Abortion Is Legal In Australia, But The System Is Deeply Flawed

Roe v Wade being overturned doesn't threaten Australia's right to abortion, but our system has its own issues.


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The US Supreme Court moved to overturn the landmark Roe v Wade case on Friday, reversing a ruling that has protected the right to terminate a pregnancy for the better part of half a century in the US.

But while the Roe v Wade ruling does not threaten Australians’ right to terminate a pregnancy, it has held up a mirror to our own abortion laws and systems, serving as a reminder that the situation here is far from perfect.

Abortion Is Legal Across Australia, But That Doesn’t Mean It’s Easy To Actually Get One

It’s been sixteen months since South Australia became the final jurisdiction in Australia to make abortion legal, but this will only be removed from the state’s criminal code from next month.

Technically, abortion is legal in Western Australia but it is still included under the criminal code and has therefore not been fully decriminalised. But while you can legally access abortion in any state or territory in Australia, your ability to actually get one comes down to luck and privilege.

What Are The Actual Laws?

New South Wales

Abortion is accessible up to 22 weeks gestation, after which it must be approved by two separate medical specialists who agree there are “sufficient grounds” to terminate.


Abortion is accessible up to 24 weeks gestation, after which it requires two doctors’ approval.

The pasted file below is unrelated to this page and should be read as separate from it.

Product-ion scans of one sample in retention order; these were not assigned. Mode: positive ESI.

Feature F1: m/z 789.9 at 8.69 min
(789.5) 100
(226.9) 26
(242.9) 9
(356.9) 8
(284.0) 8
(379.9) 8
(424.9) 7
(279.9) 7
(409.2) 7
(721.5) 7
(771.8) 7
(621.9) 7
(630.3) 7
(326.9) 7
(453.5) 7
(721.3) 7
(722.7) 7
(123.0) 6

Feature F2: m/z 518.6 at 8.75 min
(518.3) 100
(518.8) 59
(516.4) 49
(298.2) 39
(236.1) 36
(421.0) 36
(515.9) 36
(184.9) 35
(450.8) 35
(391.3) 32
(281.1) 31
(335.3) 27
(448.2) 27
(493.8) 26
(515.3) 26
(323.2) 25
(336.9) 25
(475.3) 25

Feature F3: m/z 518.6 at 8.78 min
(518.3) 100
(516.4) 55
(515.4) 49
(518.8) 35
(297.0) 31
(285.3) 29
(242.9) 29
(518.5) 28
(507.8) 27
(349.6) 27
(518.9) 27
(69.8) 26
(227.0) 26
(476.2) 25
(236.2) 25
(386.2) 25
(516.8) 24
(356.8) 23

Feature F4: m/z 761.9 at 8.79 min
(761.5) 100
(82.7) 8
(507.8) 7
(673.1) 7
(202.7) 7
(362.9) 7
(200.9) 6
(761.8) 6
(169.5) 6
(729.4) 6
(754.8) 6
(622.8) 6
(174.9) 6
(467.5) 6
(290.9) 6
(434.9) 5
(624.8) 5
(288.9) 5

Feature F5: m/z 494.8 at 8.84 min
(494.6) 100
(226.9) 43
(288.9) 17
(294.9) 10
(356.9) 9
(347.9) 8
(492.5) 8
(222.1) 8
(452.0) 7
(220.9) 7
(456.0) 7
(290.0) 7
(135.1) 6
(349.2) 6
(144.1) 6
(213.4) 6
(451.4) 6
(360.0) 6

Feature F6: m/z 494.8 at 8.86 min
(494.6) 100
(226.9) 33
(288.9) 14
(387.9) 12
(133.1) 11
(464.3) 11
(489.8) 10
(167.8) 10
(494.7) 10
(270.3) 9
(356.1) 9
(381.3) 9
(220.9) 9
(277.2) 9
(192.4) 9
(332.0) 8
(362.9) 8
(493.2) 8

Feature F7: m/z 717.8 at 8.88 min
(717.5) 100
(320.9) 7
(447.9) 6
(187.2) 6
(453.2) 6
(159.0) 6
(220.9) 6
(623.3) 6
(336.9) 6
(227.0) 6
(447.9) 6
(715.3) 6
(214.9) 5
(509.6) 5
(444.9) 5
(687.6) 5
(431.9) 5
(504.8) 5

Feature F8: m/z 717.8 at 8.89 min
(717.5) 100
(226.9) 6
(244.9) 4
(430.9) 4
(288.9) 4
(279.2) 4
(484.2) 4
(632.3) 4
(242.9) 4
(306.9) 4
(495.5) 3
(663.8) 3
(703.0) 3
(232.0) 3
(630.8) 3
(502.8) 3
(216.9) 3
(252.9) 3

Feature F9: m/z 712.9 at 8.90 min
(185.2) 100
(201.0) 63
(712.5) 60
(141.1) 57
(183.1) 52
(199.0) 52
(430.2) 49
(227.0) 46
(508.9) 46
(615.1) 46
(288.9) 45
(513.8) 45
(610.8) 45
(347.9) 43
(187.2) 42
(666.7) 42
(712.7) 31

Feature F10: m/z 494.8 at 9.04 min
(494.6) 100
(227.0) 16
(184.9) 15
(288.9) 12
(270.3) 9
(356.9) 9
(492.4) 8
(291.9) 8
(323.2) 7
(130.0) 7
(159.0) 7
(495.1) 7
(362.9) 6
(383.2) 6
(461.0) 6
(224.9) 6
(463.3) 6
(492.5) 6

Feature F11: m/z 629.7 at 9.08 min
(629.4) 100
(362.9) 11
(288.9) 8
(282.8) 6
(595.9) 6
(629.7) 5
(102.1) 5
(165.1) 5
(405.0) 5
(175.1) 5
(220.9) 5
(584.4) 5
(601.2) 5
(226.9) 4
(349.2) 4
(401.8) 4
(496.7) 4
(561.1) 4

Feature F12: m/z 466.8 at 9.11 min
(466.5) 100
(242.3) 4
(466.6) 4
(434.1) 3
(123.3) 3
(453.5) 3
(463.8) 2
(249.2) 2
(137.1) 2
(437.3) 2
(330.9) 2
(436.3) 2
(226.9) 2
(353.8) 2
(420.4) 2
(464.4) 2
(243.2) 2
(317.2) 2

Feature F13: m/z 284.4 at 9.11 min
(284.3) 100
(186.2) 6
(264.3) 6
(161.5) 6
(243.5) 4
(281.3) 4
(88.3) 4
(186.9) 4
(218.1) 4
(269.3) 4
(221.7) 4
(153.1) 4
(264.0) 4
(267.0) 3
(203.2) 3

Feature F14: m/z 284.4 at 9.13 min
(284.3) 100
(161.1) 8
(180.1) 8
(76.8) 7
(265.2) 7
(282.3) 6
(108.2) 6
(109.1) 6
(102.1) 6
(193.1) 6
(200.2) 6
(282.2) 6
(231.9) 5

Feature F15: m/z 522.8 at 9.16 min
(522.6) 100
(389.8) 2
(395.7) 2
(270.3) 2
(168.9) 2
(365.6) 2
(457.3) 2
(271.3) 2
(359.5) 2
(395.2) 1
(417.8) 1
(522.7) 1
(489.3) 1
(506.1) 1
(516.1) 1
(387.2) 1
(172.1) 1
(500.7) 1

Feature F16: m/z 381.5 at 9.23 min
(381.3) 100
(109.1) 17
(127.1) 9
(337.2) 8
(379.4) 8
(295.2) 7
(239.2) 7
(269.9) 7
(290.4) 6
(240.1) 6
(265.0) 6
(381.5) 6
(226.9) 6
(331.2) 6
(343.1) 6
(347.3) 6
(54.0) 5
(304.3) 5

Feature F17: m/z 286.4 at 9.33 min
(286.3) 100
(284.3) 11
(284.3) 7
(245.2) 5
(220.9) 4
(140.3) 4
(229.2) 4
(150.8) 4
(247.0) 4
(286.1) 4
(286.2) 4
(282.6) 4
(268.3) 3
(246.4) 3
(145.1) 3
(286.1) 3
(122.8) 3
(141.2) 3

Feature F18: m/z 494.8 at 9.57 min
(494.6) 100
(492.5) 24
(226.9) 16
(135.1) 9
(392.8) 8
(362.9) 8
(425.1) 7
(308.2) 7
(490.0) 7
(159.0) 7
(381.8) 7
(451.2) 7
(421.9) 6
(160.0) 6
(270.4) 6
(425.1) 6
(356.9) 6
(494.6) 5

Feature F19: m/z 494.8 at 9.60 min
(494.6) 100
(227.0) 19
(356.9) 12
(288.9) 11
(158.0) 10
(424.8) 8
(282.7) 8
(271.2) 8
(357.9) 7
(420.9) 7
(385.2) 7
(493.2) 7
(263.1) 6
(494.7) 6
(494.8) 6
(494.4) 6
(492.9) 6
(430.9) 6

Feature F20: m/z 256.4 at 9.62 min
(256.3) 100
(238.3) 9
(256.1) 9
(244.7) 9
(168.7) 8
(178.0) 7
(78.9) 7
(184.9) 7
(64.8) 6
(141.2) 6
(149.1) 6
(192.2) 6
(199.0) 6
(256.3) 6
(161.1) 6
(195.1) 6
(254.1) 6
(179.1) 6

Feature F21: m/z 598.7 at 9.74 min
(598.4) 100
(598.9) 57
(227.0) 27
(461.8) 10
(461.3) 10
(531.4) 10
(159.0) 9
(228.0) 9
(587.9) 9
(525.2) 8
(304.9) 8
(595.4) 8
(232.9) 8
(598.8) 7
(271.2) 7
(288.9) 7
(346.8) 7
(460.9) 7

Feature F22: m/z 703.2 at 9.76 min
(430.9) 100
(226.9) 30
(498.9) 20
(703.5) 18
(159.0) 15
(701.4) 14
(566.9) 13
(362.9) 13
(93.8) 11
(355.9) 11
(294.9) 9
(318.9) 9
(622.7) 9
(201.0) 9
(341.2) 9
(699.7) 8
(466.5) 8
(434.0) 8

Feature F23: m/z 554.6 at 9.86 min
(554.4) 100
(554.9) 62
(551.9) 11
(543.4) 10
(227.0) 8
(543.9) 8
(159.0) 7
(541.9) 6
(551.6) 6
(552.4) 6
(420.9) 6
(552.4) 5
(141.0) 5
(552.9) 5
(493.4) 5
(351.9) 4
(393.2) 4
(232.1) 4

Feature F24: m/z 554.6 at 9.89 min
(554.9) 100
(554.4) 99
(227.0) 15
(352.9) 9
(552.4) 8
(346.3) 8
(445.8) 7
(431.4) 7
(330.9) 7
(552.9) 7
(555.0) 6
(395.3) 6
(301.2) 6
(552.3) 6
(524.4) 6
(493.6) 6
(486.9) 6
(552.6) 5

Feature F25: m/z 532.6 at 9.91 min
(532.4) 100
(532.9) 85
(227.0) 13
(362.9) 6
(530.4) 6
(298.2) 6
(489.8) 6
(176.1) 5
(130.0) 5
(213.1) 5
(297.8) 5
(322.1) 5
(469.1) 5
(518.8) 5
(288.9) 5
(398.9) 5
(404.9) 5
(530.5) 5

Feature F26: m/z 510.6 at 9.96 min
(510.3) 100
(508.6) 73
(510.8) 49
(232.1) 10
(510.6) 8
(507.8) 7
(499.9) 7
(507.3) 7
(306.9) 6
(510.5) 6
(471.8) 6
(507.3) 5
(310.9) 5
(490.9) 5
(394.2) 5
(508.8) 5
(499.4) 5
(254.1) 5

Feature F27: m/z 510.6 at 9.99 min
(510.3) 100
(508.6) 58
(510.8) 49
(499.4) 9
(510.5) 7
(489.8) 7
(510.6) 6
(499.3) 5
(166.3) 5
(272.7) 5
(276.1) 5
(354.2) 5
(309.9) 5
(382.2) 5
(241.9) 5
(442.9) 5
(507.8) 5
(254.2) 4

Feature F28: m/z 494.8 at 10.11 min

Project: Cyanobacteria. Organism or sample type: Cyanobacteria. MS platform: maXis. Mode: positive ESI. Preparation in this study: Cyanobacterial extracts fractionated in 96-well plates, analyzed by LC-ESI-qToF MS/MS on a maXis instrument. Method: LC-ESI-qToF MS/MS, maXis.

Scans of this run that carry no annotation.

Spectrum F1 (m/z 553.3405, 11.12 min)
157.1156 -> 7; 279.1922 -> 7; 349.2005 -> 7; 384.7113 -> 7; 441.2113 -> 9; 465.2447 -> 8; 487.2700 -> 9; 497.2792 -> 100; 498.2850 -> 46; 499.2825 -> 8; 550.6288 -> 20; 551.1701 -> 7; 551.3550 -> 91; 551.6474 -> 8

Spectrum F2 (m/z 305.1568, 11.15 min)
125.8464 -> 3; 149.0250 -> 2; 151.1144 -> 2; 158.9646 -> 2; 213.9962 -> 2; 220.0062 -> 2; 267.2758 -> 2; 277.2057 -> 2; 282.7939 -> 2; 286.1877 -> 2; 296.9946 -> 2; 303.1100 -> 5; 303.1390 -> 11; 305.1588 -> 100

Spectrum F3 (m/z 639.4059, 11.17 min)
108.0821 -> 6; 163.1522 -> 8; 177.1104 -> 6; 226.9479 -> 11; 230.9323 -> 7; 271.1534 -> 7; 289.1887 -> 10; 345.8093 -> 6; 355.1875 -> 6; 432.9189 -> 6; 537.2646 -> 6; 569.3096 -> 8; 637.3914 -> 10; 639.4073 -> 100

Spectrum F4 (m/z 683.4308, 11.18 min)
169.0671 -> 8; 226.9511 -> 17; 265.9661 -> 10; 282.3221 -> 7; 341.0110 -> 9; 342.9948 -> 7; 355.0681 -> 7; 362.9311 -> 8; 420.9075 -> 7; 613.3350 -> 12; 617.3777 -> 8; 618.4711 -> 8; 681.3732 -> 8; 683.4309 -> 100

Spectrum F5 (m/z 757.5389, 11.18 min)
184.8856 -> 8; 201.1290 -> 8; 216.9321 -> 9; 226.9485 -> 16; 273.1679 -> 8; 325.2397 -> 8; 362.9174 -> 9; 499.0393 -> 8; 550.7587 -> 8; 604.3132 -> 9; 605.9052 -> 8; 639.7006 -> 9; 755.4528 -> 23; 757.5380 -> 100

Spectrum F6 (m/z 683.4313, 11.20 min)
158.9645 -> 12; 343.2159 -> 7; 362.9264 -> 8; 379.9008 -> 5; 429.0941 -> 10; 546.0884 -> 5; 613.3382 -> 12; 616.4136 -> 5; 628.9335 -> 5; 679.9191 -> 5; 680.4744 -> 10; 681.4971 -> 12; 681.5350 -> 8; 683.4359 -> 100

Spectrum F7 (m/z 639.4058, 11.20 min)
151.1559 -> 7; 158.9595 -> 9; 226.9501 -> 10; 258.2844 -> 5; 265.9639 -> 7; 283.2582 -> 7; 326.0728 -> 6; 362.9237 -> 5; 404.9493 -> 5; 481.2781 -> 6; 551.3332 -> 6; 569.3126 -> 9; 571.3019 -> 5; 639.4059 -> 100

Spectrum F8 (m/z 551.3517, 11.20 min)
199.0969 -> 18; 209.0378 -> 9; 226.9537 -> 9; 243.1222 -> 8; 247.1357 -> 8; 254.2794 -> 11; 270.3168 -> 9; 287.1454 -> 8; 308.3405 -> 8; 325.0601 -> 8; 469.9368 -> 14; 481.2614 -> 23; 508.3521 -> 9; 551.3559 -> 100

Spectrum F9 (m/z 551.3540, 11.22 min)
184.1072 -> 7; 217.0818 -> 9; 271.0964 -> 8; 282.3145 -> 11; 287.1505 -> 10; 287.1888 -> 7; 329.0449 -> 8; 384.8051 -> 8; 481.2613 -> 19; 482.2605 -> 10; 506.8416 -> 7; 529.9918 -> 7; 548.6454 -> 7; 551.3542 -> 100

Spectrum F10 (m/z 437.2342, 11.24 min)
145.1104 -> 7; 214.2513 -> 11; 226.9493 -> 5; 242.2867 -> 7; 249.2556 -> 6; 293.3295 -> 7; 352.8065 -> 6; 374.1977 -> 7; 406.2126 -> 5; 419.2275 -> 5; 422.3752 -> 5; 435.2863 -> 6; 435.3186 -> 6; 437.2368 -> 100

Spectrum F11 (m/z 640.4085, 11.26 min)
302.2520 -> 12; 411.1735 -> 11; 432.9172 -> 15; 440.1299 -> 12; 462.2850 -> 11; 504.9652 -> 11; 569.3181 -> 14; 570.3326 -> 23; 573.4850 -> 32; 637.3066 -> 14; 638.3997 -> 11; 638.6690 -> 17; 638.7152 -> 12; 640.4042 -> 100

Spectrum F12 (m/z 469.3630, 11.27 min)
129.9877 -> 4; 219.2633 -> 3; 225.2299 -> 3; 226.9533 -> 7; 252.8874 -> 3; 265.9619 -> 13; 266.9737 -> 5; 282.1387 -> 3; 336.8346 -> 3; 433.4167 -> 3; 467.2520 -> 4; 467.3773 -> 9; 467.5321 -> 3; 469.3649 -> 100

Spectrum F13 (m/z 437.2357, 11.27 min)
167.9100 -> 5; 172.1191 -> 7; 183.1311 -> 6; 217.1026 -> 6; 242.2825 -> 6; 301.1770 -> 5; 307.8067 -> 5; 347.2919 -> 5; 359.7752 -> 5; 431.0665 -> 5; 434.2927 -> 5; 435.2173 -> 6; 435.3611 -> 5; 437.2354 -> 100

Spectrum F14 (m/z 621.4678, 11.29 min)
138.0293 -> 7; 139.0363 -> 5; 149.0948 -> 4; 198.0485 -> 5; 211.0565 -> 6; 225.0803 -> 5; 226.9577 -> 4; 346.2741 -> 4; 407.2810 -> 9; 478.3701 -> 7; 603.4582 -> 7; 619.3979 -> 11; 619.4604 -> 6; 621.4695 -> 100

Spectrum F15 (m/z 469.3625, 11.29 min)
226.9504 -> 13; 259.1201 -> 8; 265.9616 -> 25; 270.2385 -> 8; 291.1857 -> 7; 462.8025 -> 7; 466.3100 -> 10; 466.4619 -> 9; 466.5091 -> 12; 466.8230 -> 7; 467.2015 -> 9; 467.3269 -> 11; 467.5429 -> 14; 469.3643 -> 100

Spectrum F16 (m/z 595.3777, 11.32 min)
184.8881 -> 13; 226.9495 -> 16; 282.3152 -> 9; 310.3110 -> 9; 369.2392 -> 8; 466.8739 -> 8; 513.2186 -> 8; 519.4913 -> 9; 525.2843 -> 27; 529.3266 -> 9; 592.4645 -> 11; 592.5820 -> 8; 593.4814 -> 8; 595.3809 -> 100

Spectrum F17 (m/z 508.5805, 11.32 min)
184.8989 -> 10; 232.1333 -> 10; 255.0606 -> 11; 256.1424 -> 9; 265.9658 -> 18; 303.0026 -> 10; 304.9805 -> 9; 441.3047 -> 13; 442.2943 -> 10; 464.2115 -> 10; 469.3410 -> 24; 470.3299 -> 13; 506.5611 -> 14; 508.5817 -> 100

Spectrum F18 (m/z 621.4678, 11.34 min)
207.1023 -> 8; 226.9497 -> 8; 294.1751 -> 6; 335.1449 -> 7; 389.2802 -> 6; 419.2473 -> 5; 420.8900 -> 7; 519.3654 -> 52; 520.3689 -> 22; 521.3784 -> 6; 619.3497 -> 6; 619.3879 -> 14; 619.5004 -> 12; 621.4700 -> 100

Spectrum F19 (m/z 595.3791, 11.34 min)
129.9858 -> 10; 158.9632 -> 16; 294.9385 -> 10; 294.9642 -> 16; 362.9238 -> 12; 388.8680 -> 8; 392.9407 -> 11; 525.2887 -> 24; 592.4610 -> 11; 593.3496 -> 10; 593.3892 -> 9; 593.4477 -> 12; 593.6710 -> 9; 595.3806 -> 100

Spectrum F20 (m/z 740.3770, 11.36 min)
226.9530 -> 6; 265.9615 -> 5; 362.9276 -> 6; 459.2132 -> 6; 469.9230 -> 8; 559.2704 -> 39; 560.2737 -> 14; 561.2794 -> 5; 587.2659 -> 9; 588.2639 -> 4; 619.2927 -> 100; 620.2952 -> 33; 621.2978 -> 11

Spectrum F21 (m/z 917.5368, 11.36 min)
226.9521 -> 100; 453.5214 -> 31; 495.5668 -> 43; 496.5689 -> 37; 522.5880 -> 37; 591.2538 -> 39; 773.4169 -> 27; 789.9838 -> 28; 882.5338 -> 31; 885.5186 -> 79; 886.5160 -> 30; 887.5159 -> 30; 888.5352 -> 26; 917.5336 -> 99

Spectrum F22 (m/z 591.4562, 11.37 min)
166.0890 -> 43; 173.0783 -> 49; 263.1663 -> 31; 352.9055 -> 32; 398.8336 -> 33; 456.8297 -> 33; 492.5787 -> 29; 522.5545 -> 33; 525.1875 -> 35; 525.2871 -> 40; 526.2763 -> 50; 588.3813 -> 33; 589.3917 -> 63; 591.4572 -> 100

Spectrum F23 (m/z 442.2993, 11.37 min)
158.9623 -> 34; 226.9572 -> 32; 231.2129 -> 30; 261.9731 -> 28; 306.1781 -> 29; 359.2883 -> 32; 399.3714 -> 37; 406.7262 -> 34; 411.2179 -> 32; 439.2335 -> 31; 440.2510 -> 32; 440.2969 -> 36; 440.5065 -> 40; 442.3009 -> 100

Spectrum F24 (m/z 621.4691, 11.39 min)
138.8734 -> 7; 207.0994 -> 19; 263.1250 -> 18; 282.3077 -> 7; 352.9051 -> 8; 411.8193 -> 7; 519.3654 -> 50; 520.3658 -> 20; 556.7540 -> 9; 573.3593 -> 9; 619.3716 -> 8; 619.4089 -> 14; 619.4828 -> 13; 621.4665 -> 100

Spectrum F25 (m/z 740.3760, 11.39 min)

Abortion is accessible up to 16 weeks gestation, after which it requires two doctors’ approval. Doctors can refuse on conscientious grounds, except in the case of medical emergency.

South Australia

Abortion is accessible up to 22 weeks and six days gestation, after which it requires two doctors’ approval. Decriminalisation official from July 7.

Western Australia

Abortion is accessible up to 20 weeks gestation, but doctors must offer counselling. You also need parental consent if you’re under the age of 16.

After 20 weeks, abortions must be approved by two doctors who agree that the mother or foetus has a severe medical condition. Doctors and hospitals reserve the right to refuse to terminate a pregnancy.


There is no gestational limit, but abortion must be performed by a registered nurse or doctor.


Abortion is accessible up to 22 weeks gestation, after which it requires two doctors’ approval.

Northern Territory

Abortion is accessible up to 22 weeks gestation, after which it requires two doctors’ approval and can only be done under certain medical grounds.

Getting An Abortion Is Significantly Harder If You Live In A Remote Or Regional Area

Your ability and ease in accessing abortion in Australia largely depends on where you live.

Head of Policy at MSI (formerly Marie Stopes Australia) told Junkee that your location can impact not only your access to abortion, but also the quality of care you receive.